From the beta help files (dropped from beta), do not publish this info!
About audio support for MPEG video
Because MPEG encodes both the video and audio portions of a file into a single track, encoding MPEG files as FLV files may result in the audio portion being removed (or dropped). This occurs primarily when encoding video files into FLV format on the Macintosh platform. On the Macintosh, MPEG video is imported using QuickTime. QuickTime does not support extracting audio content from MPEG files (although QuickTime will correctly playback an MPEG file with audio programming).
If you are encoding MPEG video with audio on a Macintosh, it is recommended that you first convert the MPEG video clip into another format that encodes audio and video as separate tracks within the file. You can then encode the other format as an FLV file, and preserve the audio content.
Another alternative is to use a computer with the Windows operating system. Windows imports MPEG video using DirectShow, which supports extracting both the video and audio tracks of an MPEG file. This lets you convert MPEG video into to the FLV format without removing the audio portion of the video clip.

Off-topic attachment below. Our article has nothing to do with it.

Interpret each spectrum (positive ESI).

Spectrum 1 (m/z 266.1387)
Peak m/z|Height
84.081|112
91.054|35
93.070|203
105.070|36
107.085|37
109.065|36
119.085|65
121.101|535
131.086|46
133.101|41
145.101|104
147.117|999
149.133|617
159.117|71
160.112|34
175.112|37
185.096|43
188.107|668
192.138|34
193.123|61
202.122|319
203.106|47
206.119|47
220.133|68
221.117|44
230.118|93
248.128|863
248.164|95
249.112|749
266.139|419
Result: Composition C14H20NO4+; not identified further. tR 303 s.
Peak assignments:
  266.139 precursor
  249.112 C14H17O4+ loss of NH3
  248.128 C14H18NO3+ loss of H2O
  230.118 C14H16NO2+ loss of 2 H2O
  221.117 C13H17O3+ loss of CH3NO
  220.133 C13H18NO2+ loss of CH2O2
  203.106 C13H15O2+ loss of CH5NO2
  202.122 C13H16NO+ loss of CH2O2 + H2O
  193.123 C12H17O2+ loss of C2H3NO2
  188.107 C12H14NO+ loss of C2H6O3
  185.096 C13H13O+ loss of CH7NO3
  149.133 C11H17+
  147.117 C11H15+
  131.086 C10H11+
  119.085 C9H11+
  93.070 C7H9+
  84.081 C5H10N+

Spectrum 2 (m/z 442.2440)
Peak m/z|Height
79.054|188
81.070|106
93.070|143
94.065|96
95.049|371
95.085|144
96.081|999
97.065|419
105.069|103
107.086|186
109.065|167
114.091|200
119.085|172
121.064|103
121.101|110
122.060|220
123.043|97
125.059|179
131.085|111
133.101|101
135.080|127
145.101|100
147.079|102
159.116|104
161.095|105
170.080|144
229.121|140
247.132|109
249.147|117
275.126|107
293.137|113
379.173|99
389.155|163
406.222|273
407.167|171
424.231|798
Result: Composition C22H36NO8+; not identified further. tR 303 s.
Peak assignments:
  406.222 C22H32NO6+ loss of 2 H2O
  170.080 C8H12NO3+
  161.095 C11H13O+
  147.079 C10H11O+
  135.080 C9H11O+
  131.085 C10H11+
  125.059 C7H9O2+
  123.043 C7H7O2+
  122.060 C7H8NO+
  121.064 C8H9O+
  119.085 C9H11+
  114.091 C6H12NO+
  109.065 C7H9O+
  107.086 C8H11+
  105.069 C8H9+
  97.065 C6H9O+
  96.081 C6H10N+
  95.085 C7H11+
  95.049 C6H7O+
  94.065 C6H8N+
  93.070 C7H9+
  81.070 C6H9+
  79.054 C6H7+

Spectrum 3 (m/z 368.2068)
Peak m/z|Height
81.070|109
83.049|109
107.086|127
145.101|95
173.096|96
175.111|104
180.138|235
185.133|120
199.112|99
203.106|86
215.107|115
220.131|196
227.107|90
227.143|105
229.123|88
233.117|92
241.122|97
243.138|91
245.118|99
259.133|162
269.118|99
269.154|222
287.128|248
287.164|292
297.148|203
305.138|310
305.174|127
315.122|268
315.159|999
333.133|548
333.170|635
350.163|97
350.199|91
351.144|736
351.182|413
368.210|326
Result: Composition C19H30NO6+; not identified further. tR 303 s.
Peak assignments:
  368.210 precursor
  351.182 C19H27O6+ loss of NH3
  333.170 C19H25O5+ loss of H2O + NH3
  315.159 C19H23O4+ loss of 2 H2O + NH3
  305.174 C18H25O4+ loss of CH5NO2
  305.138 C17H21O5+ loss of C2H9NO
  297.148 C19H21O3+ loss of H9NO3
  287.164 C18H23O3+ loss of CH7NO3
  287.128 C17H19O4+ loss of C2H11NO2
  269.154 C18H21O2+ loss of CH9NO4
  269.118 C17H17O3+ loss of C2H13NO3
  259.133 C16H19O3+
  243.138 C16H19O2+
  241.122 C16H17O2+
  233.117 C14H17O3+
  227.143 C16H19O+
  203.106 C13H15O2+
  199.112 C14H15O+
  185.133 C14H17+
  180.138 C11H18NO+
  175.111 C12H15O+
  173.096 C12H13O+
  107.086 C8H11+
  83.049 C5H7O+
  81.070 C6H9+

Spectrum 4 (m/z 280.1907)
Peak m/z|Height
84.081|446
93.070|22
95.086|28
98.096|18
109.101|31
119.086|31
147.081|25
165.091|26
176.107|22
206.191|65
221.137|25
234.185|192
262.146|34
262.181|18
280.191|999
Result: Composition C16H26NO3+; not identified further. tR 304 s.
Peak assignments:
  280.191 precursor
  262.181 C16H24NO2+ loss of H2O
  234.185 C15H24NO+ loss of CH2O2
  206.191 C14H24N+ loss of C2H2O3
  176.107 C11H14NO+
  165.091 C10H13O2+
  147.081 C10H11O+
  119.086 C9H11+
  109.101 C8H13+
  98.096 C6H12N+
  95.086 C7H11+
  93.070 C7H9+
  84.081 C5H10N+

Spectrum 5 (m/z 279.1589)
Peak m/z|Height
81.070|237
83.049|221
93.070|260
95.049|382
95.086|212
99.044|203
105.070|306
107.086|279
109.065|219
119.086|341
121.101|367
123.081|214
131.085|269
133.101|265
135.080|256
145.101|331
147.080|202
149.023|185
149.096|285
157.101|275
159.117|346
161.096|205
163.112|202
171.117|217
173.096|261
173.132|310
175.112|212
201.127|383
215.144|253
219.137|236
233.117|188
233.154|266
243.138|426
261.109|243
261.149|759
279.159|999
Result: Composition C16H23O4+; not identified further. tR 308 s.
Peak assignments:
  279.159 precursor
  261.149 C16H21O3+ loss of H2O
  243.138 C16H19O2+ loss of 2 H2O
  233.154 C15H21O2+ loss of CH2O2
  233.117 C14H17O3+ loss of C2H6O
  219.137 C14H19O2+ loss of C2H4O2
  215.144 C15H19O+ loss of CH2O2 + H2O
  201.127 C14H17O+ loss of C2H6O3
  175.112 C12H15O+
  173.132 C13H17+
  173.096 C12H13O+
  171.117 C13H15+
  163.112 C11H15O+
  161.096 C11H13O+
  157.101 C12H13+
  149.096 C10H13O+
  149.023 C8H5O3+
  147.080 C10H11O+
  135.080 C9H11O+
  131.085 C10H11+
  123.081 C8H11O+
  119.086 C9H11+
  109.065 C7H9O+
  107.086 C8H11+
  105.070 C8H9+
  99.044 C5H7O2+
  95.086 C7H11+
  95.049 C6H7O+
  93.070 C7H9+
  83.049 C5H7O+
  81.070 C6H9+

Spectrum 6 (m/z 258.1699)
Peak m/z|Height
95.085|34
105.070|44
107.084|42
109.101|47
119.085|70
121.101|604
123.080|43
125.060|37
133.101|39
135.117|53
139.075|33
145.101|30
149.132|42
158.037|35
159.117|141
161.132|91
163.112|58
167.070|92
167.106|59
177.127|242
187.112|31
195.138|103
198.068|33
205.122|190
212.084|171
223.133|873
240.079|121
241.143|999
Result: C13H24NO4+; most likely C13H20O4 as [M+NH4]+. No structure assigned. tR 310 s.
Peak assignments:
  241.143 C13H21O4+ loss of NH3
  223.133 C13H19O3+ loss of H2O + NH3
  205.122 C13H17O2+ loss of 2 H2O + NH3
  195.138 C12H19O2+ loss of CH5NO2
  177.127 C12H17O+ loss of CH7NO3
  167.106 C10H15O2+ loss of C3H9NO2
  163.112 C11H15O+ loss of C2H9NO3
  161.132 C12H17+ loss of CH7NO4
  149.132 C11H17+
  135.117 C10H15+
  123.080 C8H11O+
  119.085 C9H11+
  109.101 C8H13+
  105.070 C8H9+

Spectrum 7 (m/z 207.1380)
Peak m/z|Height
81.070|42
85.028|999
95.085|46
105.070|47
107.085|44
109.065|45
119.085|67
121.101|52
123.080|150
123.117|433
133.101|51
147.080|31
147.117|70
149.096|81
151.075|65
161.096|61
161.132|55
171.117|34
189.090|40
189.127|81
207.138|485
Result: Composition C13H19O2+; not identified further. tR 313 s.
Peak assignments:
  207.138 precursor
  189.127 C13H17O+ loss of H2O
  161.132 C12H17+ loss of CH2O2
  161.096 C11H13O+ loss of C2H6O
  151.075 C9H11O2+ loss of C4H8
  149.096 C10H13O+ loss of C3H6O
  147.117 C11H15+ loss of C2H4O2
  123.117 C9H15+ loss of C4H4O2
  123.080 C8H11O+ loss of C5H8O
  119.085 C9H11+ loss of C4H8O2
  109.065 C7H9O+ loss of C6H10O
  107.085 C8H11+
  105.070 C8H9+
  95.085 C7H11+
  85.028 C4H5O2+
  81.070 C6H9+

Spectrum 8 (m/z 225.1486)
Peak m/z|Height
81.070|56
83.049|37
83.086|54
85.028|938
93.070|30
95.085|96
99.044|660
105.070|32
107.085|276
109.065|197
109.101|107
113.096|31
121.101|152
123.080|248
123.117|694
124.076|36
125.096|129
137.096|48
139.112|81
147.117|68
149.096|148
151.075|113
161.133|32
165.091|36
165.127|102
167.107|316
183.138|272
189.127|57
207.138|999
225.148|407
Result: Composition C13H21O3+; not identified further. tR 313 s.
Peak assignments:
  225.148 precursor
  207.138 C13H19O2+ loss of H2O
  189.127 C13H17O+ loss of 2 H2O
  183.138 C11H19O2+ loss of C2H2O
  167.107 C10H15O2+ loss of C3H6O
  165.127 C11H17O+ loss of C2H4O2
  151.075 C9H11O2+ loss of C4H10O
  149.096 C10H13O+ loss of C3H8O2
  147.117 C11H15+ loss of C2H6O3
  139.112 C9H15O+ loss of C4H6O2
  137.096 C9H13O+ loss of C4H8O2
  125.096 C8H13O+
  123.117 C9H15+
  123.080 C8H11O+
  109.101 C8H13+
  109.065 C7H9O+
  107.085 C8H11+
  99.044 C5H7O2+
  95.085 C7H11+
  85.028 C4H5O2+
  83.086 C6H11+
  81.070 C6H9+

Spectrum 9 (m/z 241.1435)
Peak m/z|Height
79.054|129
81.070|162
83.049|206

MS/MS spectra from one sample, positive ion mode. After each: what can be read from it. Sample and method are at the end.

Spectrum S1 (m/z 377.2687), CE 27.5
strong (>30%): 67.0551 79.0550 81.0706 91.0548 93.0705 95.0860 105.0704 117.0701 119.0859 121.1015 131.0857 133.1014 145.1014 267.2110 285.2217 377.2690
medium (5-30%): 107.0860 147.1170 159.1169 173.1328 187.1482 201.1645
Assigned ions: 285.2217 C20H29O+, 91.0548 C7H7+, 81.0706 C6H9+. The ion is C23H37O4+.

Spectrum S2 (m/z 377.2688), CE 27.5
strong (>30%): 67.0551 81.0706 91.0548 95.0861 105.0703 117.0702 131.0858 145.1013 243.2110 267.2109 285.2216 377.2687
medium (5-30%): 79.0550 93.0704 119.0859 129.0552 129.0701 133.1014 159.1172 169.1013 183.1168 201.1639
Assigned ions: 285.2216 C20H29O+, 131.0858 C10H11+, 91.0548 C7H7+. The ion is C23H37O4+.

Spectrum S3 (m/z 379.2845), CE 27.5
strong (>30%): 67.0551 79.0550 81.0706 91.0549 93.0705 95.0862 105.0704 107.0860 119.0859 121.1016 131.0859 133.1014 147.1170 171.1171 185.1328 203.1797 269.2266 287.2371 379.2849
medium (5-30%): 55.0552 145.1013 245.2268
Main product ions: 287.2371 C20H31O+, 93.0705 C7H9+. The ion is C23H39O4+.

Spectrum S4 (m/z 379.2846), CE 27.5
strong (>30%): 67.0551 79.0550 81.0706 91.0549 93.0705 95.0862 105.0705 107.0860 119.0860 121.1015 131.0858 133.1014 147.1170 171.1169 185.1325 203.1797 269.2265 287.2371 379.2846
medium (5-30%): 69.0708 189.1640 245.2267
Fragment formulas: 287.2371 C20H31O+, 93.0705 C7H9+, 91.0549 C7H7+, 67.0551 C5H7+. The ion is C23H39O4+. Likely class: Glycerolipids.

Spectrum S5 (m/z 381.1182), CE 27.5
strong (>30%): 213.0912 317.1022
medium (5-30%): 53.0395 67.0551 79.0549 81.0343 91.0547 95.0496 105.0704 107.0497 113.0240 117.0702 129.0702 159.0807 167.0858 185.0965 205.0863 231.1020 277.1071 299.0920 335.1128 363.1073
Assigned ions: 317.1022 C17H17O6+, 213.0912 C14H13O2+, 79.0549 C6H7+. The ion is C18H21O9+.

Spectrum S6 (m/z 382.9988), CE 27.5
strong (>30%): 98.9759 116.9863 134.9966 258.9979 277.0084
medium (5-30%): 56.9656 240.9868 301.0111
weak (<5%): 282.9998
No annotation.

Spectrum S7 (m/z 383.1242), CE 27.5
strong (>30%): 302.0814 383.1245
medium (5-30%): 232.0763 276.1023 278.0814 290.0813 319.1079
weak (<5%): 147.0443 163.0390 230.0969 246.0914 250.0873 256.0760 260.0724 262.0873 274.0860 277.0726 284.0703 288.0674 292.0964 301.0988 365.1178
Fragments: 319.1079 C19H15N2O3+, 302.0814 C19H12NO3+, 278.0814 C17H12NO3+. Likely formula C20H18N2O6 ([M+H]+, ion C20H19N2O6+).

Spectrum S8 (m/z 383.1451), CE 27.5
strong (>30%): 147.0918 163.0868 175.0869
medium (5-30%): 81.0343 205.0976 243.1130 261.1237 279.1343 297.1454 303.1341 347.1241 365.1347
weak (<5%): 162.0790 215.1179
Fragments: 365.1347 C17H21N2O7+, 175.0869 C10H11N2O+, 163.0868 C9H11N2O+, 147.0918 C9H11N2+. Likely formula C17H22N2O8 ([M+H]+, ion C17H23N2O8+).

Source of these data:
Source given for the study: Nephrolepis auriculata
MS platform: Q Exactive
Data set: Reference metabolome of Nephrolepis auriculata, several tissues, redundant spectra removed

from beta list:
Eric E. Dolecki wrote:
I believe mpeg is the only format which combines the audio and video into a single track. I’ve had to strip audio from video on the Mac, and its been the devil in the past.
So basically any other format should work as long as its QT-compatible.
Ivan Cavero Belaunde wrote:
If you absolutely have to use an MPG source, the simplest approach is to
use an MPG demultiplexing utility like bbdemux to extract the audio into
a separate file, then combine it again with the MPG file in an NLE.
In general, starting with substantially lossy video formats (normally
intended for delivery) such as MPEG, DIVX/MPEG-4, Sorenson Video, WMV,
and the like is not recommended. The lossy formats introduce artifacts
which will confuse the subsequent encoding as it will attempt to
Check out google search with keywords MPG demultiplexing utility macintosh